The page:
In a recent speech, Ohio Supreme Court Justice William O’Neill called for lawmakers in his state to legalize and tax adult use cannabis.
Ohio Supreme Court Justice William O’Neill recently voiced his support for legalizing and regulating marijuana in a speech in front of the Wayne County Democratic Party.
“The time has come for new thinking,” said O’Neill. “We regulate and tax alcohol and tobacco and imprison people for smoking grass.”
O’Neill also said in his speech that he wants to release all non-violent marijuana offenders. Doing so, and legalizing and taxing recreational marijuana, would generate an estimated $350 million in revenue for the state. He pointed out the success of legalization in states like Colorado, which pulled in $200 million in marijuana tax revenue last year.
That additional revenue, he said, could be used to manage Ohio’s opioid addiction problem. According to the Ohio Department of Health, Ohio’s death rate due to unintentional drug poisonings increased 642 percent between 2000 and 2015. The department reports that the surge in deaths is largely driven by opioid-related overdoses.
In what would indicate a different approach to addiction for Ohio, O’Neill also said in the speech that he wants the Ohio Department of Mental Health to reopen its network of state hospitals that had closed decades ago.
“Treat addiction like the disease it is in the name of compassion,” he said.
The justice said he believes the Democratic Party needs to present new ideas before the midterm elections in 2018 if it’s going to take seats away from the Republicans, who control all branches in Ohio and in the U.S.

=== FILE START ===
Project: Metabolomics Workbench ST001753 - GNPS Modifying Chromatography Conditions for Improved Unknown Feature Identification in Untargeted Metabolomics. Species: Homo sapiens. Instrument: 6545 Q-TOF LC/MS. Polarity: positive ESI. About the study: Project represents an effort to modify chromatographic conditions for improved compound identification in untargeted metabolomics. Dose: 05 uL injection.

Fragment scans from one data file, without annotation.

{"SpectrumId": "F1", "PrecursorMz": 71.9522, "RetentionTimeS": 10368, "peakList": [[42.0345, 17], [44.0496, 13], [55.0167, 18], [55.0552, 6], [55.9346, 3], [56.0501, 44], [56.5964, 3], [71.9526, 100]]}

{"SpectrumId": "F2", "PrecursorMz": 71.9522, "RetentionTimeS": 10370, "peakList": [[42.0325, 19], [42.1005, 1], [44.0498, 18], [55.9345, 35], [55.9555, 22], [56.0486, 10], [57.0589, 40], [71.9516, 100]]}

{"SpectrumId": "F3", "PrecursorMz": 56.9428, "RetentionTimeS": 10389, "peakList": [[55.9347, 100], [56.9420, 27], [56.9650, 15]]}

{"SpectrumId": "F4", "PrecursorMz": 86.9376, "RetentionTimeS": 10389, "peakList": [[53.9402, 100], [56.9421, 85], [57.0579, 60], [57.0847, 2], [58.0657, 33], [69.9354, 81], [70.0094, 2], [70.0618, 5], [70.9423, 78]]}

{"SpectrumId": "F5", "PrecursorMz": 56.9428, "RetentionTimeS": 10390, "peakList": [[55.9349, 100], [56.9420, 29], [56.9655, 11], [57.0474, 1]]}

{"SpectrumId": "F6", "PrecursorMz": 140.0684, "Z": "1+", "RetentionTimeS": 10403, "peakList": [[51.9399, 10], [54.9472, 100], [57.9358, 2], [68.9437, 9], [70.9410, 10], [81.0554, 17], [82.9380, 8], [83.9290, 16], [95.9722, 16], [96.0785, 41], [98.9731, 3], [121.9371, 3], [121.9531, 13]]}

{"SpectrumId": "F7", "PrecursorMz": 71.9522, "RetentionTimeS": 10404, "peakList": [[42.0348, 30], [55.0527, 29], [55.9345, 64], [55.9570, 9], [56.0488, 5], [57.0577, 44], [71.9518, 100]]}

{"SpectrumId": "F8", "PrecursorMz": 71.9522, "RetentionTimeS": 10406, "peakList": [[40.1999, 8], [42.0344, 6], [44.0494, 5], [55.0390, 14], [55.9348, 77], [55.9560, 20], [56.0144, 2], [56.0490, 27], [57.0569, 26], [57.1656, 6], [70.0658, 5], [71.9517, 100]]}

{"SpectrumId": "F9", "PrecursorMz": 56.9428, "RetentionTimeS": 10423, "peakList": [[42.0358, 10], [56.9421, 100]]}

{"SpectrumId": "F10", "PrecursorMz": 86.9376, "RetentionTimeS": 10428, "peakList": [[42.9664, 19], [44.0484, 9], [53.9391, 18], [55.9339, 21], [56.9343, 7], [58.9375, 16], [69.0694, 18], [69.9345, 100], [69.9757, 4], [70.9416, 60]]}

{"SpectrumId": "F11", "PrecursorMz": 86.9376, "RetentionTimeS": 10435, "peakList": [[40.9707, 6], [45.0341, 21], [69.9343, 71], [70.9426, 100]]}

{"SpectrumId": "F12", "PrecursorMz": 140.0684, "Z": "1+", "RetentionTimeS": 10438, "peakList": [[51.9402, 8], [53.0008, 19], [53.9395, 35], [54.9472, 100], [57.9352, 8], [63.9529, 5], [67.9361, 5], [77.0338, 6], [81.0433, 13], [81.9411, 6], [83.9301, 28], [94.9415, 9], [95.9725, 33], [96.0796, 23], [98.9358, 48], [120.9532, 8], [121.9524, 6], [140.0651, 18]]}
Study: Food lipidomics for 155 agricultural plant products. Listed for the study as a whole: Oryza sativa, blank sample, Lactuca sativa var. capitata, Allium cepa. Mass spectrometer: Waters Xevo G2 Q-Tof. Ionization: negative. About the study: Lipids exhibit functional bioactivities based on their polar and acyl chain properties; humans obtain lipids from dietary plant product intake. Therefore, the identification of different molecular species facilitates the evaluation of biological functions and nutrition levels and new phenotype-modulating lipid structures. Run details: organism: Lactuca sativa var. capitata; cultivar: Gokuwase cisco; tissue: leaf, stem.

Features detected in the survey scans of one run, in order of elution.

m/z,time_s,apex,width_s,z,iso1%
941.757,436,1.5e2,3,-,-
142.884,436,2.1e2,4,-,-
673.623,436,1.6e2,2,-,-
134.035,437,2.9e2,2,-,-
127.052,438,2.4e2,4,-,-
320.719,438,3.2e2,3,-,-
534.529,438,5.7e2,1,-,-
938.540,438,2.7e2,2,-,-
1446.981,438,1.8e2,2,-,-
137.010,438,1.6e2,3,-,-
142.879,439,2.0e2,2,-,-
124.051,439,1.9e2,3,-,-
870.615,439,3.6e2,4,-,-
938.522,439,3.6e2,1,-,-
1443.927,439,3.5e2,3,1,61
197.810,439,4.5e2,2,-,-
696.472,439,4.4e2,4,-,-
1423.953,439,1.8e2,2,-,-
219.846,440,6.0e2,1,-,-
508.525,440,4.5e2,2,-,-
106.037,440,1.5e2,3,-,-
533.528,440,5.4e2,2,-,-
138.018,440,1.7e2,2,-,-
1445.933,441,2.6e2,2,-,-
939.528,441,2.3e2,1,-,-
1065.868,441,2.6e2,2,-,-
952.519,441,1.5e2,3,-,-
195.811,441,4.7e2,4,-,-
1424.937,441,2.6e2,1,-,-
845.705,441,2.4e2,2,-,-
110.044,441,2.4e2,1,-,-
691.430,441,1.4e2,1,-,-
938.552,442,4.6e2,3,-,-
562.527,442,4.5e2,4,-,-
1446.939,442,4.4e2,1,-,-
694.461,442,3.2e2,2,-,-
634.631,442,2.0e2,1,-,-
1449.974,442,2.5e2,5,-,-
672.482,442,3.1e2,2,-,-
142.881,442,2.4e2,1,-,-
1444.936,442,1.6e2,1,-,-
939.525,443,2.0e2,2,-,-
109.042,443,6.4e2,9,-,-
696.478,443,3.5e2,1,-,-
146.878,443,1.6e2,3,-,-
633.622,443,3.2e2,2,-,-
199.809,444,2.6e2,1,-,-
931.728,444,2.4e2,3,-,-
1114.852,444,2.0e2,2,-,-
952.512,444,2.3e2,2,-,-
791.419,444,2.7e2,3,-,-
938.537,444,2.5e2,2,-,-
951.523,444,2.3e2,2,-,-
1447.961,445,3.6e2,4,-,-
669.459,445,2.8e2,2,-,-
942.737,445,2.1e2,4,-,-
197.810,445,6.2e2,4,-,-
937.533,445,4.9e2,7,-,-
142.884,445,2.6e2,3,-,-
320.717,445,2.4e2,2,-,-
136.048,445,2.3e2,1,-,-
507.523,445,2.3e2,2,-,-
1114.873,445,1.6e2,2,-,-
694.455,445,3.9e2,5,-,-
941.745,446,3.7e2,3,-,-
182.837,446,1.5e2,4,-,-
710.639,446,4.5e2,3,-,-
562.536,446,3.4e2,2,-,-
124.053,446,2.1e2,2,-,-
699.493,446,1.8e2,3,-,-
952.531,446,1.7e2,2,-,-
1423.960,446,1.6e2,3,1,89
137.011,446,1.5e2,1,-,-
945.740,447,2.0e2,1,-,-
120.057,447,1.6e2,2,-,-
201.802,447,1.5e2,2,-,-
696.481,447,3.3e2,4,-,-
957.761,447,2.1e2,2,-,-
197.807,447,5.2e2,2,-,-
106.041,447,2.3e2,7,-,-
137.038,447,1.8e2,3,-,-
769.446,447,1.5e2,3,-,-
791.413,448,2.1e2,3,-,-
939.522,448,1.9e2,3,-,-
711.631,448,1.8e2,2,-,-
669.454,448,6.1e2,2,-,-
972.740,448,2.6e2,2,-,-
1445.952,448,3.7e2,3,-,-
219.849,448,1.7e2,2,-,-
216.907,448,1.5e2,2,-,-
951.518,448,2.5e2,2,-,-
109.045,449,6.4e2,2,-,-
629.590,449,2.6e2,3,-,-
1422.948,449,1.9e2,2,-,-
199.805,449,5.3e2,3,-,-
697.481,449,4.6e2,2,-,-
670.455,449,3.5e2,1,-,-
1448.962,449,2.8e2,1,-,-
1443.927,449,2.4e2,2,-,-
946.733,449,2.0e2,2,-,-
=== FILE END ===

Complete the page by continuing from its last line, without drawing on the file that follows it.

O’Neill is currently the only Democrat holding an Ohio statewide office. He announced earlier this year that he is considering stepping down from his position to pursue a run for governor and that he plans to make a decision closer to the end of the year. John Kasich, the current Ohio Governor, is opposed to marijuana legalization and has been hesitant to even partake in a discussion about loosening the law.
As of now, possession of less than 100 grams of marijuana in Ohio is classified as a “minor misdemeanor” and punishable by a maximum fine of $150. Last fall, several communities in Central Ohio passed initiatives to decriminalize marijuana possession.
The most recent poll, conducted in 2015, found that 53 percent of Ohio voters support legalizing “small amounts of marijuana for personal use.” That year voters in Ohio were presented with a ballot initiative that would legalize adult use marijuana, but they soundly rejected the measure.
Eight U.S. states have passed laws legalizing and regulating recreational marijuana. With nationwide public attitudes shifting toward marijuana acceptance, a recent market research report suggested that legalization could expand to all 50 states by 2021.